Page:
It’s been theorised for years, but now human stem cells have resulted in hair growth for the very first time.
“We have developed a method using human pluripotent stem cells to create new cells capable of initiating human hair growth. The method is a marked improvement over current methods that rely on transplanting existing hair follicles from one part of the head to another,” said Alexey Terskikh, Ph.D., associate professor in the Development, Aging and Regeneration Program at Sanford-Burnham.
“Our stem cell method provides an unlimited source of cells from the patient for transplantation and isn’t limited by the availability of existing hair follicles.”
The process started with human pluripotent embryonic stem cells — that is, stem cells that are capable of developing into any other cell — which were then developed into neural crest cells. These are cells that can develop into a variety of cells on the head, including brain cells, cartilage, bone and muscle cells.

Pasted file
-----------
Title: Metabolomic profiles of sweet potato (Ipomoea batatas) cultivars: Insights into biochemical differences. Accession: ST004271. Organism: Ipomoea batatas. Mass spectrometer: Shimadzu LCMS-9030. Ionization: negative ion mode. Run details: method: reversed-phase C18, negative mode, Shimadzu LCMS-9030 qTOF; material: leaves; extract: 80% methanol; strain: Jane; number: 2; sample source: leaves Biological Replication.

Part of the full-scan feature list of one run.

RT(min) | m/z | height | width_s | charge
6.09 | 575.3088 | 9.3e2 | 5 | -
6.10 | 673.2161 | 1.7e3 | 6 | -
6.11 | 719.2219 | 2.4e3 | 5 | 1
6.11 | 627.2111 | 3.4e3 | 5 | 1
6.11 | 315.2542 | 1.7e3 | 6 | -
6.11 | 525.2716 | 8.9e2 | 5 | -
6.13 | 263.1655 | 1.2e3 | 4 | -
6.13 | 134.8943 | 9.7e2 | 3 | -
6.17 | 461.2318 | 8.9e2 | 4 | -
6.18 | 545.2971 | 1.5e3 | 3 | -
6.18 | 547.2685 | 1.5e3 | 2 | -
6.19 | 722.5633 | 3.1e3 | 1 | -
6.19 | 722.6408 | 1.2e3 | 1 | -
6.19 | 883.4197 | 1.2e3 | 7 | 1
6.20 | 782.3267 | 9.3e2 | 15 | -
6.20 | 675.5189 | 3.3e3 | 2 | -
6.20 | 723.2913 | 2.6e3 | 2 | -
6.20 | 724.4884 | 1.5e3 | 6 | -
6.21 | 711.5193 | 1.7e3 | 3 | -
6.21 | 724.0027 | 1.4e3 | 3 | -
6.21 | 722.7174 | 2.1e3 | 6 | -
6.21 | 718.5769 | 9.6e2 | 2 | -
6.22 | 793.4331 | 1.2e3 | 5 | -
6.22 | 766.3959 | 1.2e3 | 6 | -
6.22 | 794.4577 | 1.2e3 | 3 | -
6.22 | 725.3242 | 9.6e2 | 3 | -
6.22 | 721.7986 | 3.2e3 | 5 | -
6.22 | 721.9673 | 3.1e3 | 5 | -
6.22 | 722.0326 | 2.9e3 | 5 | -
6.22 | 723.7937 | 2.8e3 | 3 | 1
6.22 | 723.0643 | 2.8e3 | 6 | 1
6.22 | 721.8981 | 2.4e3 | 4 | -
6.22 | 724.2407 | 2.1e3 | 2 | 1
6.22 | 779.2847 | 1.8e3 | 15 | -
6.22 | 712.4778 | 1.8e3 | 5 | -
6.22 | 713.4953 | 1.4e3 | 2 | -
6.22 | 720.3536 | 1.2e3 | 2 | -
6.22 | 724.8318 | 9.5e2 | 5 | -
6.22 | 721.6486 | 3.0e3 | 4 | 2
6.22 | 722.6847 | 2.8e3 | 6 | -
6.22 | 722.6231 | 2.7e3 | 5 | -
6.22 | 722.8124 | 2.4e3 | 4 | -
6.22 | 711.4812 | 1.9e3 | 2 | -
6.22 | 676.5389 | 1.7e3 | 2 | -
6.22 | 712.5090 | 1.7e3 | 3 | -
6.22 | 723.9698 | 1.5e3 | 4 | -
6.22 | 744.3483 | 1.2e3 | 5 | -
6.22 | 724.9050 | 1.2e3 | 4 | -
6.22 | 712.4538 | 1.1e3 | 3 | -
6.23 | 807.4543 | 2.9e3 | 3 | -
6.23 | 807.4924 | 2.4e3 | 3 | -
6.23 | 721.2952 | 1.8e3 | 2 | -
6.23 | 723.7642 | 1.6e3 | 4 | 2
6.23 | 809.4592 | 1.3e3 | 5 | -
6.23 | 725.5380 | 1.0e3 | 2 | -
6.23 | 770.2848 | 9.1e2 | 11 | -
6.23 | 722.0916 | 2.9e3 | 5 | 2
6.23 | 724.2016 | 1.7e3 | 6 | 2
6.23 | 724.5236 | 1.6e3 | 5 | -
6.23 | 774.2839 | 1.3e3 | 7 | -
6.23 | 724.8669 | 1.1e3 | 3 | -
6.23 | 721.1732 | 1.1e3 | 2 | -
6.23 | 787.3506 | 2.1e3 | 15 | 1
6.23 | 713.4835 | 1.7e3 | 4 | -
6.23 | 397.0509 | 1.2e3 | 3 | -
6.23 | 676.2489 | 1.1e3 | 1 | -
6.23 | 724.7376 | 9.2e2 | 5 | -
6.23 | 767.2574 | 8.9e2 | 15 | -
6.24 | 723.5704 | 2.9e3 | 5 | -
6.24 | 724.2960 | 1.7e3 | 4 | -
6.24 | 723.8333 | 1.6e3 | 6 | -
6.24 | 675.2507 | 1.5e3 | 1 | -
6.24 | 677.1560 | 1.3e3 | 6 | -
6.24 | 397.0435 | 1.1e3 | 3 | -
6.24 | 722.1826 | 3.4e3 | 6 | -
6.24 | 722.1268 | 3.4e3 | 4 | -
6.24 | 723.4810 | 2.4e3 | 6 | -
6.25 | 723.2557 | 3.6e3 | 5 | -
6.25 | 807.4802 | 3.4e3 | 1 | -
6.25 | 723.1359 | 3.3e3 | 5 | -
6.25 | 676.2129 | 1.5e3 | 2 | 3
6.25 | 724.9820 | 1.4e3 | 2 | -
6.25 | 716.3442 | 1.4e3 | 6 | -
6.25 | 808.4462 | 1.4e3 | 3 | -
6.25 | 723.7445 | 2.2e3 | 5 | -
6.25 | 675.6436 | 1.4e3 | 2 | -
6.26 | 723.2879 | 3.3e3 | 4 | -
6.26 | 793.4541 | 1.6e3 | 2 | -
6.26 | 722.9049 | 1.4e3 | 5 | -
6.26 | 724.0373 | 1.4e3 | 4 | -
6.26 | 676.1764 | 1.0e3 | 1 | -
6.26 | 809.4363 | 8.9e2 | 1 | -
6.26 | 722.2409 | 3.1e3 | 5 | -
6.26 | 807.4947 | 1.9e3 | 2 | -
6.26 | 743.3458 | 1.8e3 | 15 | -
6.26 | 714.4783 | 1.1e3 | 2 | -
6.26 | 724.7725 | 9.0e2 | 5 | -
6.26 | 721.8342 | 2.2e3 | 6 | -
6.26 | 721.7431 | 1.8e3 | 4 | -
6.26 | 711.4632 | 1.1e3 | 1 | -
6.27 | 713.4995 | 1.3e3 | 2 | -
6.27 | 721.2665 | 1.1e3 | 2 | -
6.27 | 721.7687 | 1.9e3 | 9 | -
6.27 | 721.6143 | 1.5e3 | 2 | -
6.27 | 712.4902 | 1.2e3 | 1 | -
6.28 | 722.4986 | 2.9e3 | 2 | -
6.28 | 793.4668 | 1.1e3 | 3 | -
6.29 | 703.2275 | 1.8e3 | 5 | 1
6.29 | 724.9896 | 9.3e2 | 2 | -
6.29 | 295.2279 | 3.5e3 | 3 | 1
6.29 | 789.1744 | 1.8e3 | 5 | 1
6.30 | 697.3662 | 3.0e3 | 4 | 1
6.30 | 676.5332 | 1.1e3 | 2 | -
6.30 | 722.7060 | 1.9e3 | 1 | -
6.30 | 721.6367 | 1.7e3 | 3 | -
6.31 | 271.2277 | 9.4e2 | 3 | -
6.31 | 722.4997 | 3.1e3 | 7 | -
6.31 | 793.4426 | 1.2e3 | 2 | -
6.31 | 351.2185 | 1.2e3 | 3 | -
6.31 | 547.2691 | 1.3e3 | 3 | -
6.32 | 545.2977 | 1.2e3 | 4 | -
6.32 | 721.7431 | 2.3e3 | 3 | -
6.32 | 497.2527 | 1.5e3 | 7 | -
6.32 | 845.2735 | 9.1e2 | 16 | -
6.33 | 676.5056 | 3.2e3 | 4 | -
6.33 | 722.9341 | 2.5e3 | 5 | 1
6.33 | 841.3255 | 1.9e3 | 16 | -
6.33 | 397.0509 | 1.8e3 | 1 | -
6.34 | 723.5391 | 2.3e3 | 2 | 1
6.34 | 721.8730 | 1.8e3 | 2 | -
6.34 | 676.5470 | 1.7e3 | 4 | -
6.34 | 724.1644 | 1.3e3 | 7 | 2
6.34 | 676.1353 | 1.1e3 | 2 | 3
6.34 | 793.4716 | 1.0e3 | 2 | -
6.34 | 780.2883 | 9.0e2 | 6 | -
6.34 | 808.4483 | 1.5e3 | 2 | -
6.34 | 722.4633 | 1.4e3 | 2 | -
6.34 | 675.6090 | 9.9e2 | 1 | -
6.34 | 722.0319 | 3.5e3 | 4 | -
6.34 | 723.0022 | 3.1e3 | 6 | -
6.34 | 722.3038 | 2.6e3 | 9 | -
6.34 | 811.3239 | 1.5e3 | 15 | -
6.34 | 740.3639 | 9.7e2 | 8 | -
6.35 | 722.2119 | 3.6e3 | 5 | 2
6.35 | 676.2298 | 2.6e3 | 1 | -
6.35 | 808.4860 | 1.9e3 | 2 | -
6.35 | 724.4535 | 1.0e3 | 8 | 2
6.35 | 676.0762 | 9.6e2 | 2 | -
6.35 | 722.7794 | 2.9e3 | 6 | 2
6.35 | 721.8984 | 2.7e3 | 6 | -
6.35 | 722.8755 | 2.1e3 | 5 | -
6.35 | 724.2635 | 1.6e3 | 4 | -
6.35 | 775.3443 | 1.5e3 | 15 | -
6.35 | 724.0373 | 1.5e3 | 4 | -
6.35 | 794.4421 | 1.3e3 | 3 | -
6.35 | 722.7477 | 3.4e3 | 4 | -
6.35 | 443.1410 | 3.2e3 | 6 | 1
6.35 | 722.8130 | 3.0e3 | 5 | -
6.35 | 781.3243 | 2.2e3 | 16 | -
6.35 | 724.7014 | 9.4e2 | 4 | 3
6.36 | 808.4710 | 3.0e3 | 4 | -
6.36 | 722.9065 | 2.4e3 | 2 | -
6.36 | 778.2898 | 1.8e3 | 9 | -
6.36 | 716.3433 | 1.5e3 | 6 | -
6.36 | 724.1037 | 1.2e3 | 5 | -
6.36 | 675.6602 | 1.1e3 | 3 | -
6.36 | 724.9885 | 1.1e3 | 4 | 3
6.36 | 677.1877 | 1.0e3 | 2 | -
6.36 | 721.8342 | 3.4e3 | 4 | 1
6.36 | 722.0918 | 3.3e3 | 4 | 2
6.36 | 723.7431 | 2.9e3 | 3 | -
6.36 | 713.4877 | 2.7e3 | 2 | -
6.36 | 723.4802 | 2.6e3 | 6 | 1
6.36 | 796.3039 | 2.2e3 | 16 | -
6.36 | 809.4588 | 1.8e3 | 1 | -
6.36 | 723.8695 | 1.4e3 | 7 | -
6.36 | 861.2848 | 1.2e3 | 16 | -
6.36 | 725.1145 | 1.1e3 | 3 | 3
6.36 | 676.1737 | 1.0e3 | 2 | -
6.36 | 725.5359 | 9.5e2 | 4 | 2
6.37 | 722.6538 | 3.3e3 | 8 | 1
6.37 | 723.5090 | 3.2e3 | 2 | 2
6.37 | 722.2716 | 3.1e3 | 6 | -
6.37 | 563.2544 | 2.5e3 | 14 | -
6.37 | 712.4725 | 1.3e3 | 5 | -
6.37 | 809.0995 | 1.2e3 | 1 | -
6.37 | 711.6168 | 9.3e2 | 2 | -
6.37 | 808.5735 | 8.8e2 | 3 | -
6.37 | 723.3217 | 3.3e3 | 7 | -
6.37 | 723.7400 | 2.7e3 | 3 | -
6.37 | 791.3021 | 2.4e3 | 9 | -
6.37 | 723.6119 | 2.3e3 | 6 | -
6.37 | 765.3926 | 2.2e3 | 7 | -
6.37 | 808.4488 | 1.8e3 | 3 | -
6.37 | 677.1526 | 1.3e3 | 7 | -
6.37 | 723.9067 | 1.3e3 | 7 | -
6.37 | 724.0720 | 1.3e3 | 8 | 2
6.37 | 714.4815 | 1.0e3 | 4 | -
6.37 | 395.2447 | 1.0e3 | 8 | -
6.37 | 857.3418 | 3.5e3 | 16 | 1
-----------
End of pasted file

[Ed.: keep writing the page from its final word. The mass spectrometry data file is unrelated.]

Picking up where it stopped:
The researchers say that their research represents the first step towards a cell-based treatment for hair loss, which affects 40 million men and 21 million women in the United States.
“Our next step is to transplant human dermal papilla cells derived from human pluripotent stem cells back into human subjects,” said Terskikh. “We are currently seeking partnerships to implement this final step.”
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